Former 5-Star DE Noah Spence on the Verge of Stardom
By Brandon Castel
COLUMBUS, Ohio — It wasn’t surprising to see Ohio State students gathered around Braxton Miller on the field after Saturday’s Student Appreciation Day.
The junior quarterback of the Buckeyes is already a superstar in Columbus.
Photo by Jim Davidson
The same could probably be said for Bradley Roby, Ryan Shazier and maybe even Carlos Hyde. But it was sophomore Noah Spence who drew an unexpected crowd of students wanting an autograph or picture with the kid from Pennsylvania who could just be the next big thing at Ohio State.
“I'm glad he's on our team, that's all I can say,” OSU offensive line coach Ed Warinner said of the second-year defensive end.
“His speed off the edge is amazing. He can change the game on the edge, so that's going to be good for us. He can be an impact player for us.”
Warinner has had to sit back and watch his offensive linemen take a beating from Spence this spring. Unlike John Simon or even classmate Adolphus Washington, Spence is simply too quick off the edge for most offensive tackles.
He has been a nightmare for fellow sophomore Taylor Decker through the first 12 practices of the spring and even senior left tackle Jack Mewhort, the team’s best pass-blocker, has had some trouble staying in front of the 6-3, 250-pound end out of Harrisburg.
“Noah Spence has gotten a lot better and has more confidence since the last time I played against him,” Mewhort said this spring.
“He'll make us better,” Warinner added, “because he gives us something every day to work on which is hard to coach and recruit, and that's speed.”
That speed made Spence a Parade Magazine All-American, a five-star prospect and the No. 1 defensive end recruit in the country coming out of Bishop McDevitt High School a year ago.
But it’s not just the natural physical ability, of which he has plenty, that has made Spence one of the true standouts on an OSU defense looking to replace seven starters this spring.
“There's not a day we come out to practice that Noah doesn't get better or he doesn't learn a new technique,” OSU defensive line coach Mike Vrabel said.
“He learns something new every day. He was young and did it with effort last year. Hopefully he's going to be more experienced and do it with effort, technique and fundamentals this year.”
Two years ago, Spence was the Gatorade Player of the Year in Pennsylvania. He was the state's two-time big school defensive player of the year, recording over 200 tackles, 50 tackles-for-loss and 35 sacks during his final two years of high school ball.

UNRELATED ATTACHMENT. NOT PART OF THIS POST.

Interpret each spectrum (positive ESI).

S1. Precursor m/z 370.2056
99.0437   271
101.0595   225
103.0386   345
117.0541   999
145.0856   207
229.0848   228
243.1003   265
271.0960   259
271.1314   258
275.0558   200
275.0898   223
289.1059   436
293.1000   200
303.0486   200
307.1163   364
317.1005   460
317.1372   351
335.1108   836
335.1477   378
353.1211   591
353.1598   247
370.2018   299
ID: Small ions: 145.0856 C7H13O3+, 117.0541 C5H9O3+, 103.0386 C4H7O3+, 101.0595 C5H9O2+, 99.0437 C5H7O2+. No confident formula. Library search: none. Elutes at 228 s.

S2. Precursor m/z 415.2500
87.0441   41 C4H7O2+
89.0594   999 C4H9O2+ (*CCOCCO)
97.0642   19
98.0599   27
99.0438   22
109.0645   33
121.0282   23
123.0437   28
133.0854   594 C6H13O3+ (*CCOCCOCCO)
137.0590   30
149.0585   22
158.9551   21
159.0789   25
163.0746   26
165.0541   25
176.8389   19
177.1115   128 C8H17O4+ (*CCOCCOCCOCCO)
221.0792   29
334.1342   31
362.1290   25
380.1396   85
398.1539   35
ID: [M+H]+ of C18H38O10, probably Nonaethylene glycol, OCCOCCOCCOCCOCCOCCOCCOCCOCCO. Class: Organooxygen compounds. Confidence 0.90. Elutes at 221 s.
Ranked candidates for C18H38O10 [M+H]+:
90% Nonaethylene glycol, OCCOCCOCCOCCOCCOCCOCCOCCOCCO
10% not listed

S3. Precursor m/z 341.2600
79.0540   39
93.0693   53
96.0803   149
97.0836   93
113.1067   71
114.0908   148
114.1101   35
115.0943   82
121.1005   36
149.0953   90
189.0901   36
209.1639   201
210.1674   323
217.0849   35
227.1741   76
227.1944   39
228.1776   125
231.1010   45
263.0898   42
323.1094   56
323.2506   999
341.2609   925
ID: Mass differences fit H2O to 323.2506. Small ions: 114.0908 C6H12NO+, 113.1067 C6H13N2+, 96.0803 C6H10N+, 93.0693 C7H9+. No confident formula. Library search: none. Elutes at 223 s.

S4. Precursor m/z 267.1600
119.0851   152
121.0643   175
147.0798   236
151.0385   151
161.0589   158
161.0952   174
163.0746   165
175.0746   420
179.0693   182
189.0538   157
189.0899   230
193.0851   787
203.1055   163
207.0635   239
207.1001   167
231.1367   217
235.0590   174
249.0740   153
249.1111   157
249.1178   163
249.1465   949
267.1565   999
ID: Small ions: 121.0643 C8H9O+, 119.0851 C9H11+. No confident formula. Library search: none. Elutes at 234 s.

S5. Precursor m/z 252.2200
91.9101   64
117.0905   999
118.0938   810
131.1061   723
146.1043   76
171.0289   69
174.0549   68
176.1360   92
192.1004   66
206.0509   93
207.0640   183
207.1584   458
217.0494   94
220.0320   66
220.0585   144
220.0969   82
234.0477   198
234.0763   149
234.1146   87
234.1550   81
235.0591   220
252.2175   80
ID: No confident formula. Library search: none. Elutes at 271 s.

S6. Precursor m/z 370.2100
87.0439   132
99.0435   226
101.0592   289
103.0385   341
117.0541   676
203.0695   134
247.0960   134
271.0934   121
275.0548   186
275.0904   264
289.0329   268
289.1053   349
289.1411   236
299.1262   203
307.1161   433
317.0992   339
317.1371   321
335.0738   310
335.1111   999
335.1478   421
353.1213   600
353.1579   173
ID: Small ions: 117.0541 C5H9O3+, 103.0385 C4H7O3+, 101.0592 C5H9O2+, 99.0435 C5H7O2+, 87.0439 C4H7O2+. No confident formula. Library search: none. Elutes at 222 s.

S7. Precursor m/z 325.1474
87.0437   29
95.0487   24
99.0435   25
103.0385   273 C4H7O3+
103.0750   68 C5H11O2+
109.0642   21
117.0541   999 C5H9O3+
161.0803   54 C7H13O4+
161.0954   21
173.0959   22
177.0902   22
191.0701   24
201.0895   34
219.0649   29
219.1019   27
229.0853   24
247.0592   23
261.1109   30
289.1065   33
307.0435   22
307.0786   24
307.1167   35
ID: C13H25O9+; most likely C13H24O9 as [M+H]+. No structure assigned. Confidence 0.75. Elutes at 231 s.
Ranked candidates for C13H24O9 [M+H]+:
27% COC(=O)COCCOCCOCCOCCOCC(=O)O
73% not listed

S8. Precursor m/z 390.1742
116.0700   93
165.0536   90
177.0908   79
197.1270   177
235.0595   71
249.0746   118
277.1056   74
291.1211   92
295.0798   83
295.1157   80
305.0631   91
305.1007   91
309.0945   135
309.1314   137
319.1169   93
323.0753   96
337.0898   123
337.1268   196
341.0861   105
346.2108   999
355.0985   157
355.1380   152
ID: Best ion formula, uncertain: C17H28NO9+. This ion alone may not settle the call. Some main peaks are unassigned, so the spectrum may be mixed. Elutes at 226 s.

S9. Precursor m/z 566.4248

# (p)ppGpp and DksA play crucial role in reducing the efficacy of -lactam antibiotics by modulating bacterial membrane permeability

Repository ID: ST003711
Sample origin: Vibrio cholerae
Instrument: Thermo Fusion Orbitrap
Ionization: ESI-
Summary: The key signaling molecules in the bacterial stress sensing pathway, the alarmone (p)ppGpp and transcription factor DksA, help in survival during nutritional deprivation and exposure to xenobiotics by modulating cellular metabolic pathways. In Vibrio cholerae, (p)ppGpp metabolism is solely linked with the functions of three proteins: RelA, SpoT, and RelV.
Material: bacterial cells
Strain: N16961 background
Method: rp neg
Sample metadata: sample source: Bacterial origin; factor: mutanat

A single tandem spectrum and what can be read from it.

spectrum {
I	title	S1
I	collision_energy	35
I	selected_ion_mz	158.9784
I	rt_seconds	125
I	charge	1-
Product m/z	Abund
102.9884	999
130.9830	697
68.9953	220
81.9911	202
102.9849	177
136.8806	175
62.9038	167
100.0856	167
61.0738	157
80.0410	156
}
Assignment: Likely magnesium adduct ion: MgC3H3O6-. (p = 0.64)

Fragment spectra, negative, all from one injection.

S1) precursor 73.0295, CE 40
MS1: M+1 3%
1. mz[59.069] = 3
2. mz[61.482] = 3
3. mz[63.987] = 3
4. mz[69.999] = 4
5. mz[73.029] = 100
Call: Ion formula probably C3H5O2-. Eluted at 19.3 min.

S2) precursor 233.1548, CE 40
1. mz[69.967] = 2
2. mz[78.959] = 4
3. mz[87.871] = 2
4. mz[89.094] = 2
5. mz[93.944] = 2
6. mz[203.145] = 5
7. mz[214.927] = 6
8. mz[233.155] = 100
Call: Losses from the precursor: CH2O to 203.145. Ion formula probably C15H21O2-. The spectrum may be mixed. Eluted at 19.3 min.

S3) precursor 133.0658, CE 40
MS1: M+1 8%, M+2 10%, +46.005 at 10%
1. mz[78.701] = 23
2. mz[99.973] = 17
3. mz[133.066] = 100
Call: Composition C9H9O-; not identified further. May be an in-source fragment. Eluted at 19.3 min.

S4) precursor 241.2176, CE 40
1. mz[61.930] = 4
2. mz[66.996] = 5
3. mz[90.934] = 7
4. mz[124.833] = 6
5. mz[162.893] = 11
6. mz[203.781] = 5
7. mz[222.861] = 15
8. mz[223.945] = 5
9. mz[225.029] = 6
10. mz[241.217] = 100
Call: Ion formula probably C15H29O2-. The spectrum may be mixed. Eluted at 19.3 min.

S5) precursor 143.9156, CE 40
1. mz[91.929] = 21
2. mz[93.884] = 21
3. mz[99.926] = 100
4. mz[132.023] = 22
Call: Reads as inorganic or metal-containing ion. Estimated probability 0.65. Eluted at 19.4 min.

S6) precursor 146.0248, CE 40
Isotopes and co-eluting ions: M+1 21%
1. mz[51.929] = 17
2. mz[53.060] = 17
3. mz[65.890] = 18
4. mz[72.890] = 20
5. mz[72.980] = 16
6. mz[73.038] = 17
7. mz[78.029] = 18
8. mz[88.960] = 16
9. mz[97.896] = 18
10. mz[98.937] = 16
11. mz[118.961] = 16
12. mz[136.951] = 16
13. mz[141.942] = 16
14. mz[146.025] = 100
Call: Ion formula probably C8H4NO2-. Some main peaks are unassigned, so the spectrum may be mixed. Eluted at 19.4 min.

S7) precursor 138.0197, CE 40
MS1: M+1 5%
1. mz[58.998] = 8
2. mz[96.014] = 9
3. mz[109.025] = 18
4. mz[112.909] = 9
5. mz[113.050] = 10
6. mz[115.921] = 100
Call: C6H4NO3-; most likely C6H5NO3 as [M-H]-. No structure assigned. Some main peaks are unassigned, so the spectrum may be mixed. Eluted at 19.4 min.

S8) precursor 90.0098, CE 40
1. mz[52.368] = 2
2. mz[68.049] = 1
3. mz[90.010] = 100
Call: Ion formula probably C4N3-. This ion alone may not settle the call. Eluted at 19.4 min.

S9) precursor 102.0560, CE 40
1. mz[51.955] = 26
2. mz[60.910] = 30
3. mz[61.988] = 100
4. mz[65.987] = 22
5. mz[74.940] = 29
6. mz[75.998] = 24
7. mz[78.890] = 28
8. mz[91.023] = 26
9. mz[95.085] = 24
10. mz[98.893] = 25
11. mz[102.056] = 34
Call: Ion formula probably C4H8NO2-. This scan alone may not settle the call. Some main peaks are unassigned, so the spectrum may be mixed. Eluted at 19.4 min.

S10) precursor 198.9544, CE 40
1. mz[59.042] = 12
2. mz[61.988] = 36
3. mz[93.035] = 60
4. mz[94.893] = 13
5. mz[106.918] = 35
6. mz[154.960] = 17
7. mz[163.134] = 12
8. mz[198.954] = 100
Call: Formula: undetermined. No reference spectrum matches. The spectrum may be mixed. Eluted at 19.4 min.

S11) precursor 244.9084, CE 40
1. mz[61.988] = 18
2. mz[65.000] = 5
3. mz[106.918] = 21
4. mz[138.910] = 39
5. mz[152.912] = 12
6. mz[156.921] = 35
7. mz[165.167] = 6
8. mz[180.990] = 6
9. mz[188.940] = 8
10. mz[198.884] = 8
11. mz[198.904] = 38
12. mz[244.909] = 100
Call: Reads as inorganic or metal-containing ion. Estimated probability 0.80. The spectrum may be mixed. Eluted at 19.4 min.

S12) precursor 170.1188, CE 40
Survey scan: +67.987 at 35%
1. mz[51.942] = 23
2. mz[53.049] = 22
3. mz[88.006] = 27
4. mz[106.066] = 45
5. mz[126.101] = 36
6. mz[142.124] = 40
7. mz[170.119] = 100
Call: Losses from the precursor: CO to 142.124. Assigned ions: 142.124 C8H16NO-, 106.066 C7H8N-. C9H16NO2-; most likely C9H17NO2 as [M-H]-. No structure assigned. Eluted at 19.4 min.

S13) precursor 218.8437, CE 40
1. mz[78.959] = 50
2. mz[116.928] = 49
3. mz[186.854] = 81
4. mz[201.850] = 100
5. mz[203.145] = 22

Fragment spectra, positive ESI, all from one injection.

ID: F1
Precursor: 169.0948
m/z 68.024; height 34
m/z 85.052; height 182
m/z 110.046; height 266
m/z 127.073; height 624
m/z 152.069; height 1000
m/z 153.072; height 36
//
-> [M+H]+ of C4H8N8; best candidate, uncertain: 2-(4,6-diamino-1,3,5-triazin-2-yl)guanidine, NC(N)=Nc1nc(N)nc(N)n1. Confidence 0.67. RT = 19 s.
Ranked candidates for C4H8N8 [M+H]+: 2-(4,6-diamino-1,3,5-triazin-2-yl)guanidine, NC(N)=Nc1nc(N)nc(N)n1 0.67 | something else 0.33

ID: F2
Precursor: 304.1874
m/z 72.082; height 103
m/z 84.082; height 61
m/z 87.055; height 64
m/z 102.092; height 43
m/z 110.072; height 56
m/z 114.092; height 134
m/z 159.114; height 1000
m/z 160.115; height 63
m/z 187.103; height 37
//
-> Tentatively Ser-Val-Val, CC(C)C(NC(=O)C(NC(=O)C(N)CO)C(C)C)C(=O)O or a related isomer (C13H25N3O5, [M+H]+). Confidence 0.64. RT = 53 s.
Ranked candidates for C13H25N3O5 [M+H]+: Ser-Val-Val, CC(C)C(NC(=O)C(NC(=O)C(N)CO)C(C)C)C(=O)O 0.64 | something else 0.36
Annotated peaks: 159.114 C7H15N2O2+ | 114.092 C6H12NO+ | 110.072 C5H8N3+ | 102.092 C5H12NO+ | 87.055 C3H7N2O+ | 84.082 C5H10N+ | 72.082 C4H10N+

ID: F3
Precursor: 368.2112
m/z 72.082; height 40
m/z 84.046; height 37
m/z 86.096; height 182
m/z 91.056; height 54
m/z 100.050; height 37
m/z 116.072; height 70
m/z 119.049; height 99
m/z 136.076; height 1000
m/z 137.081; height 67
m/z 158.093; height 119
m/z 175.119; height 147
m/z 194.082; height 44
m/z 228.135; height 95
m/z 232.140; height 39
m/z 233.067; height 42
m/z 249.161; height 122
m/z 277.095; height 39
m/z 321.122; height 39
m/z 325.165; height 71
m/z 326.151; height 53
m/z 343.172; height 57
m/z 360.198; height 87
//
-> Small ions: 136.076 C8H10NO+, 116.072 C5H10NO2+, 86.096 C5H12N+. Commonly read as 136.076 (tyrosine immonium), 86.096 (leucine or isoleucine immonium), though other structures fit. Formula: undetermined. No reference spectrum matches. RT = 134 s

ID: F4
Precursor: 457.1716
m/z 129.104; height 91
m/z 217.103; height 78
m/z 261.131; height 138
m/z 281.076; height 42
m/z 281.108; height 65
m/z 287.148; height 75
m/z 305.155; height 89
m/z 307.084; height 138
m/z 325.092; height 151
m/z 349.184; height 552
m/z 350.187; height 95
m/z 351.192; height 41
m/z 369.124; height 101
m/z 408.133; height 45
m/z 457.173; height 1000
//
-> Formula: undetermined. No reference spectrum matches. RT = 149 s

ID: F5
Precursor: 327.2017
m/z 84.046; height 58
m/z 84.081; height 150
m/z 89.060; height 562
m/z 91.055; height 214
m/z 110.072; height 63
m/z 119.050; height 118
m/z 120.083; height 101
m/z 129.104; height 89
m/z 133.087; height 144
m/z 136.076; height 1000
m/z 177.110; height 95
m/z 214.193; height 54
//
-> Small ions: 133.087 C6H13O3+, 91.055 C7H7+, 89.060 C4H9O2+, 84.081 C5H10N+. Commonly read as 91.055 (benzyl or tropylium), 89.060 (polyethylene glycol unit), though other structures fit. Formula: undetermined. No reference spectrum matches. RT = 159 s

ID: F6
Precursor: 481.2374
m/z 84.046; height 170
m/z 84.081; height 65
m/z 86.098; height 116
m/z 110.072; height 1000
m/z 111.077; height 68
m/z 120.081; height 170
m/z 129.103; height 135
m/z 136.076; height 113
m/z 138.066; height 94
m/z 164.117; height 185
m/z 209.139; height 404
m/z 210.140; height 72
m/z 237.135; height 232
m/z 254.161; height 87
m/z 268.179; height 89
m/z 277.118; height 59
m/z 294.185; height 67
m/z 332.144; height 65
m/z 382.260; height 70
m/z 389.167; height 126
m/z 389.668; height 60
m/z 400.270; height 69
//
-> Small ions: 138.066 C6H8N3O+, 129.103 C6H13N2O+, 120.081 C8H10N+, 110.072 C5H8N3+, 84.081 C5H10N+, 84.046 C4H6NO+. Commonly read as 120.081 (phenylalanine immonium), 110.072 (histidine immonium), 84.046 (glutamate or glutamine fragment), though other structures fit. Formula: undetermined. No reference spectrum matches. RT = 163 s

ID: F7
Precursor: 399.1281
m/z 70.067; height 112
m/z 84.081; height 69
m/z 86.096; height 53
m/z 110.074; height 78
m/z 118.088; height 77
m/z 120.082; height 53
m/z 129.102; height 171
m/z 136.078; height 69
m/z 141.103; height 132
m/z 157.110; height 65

It wasn’t even fair for the high school offensive tackles who had to block the Under Armour All-American, but now Spence is adding a better understanding of the game to his repertoire.
“I know more about the schemes and where other people are going,” said Spence, who added 20 pounds of muscle during the offseason.
“That's what messed me up a lot last year. I would know what I was doing, but if someone changed the call right before the play, then I wouldn't know what was going on. I just have to get a better feel for the defense.”
He has added a countermove to his initial step that often leads to a hold or a complete blow-by on the outside. His ability to get in the backfield and create havoc has made everyone on the defensive line a little better this spring.
“Noah does stuff that not a lot of people can do,” said teammate Michael Bennett.
“He's just like any other young player, he's got stuff to work on, but there are times you see him and you're like ‘Wow! That guy can do some stuff.’ He's going to be a player.”
The only real question is how long it will take for Spence to deliver on the first real personnel decision Urban Meyer made when he took the head coaching job at Ohio State a year and a half ago.
Meyer knew he would have to build a staff, and he probably already had Mickey Marotti on a private jet from Gainesville to Columbus, but the first call Meyer made following his introductory press conference was to southeastern Pennsylvania.
He knew he needed to get a star player who could rush the passer for Ohio State’s 2012 recruiting class, so Meyer dialed up the top available player in the area. It just so happened to be Spence, a one-time Penn State lean who was considered to be a top 10 player in the country at any position.
What separated Spence, in the eyes of Ohio State’s coaching staff, was his tenacity and his competitiveness, along with his hunger to be the best football player he could possibly be.
“He's got an innate ability to play really hard. He's got a great motor,” said Vrabel, who played 14 seasons in the NFL with Pittsburgh, New England and Kansas City.
“Noah's got a lot of ability. A lot of God-given athletic ability. You blend all of those together and you've got a pretty good product.”
Now we know why all those students wanted his autograph.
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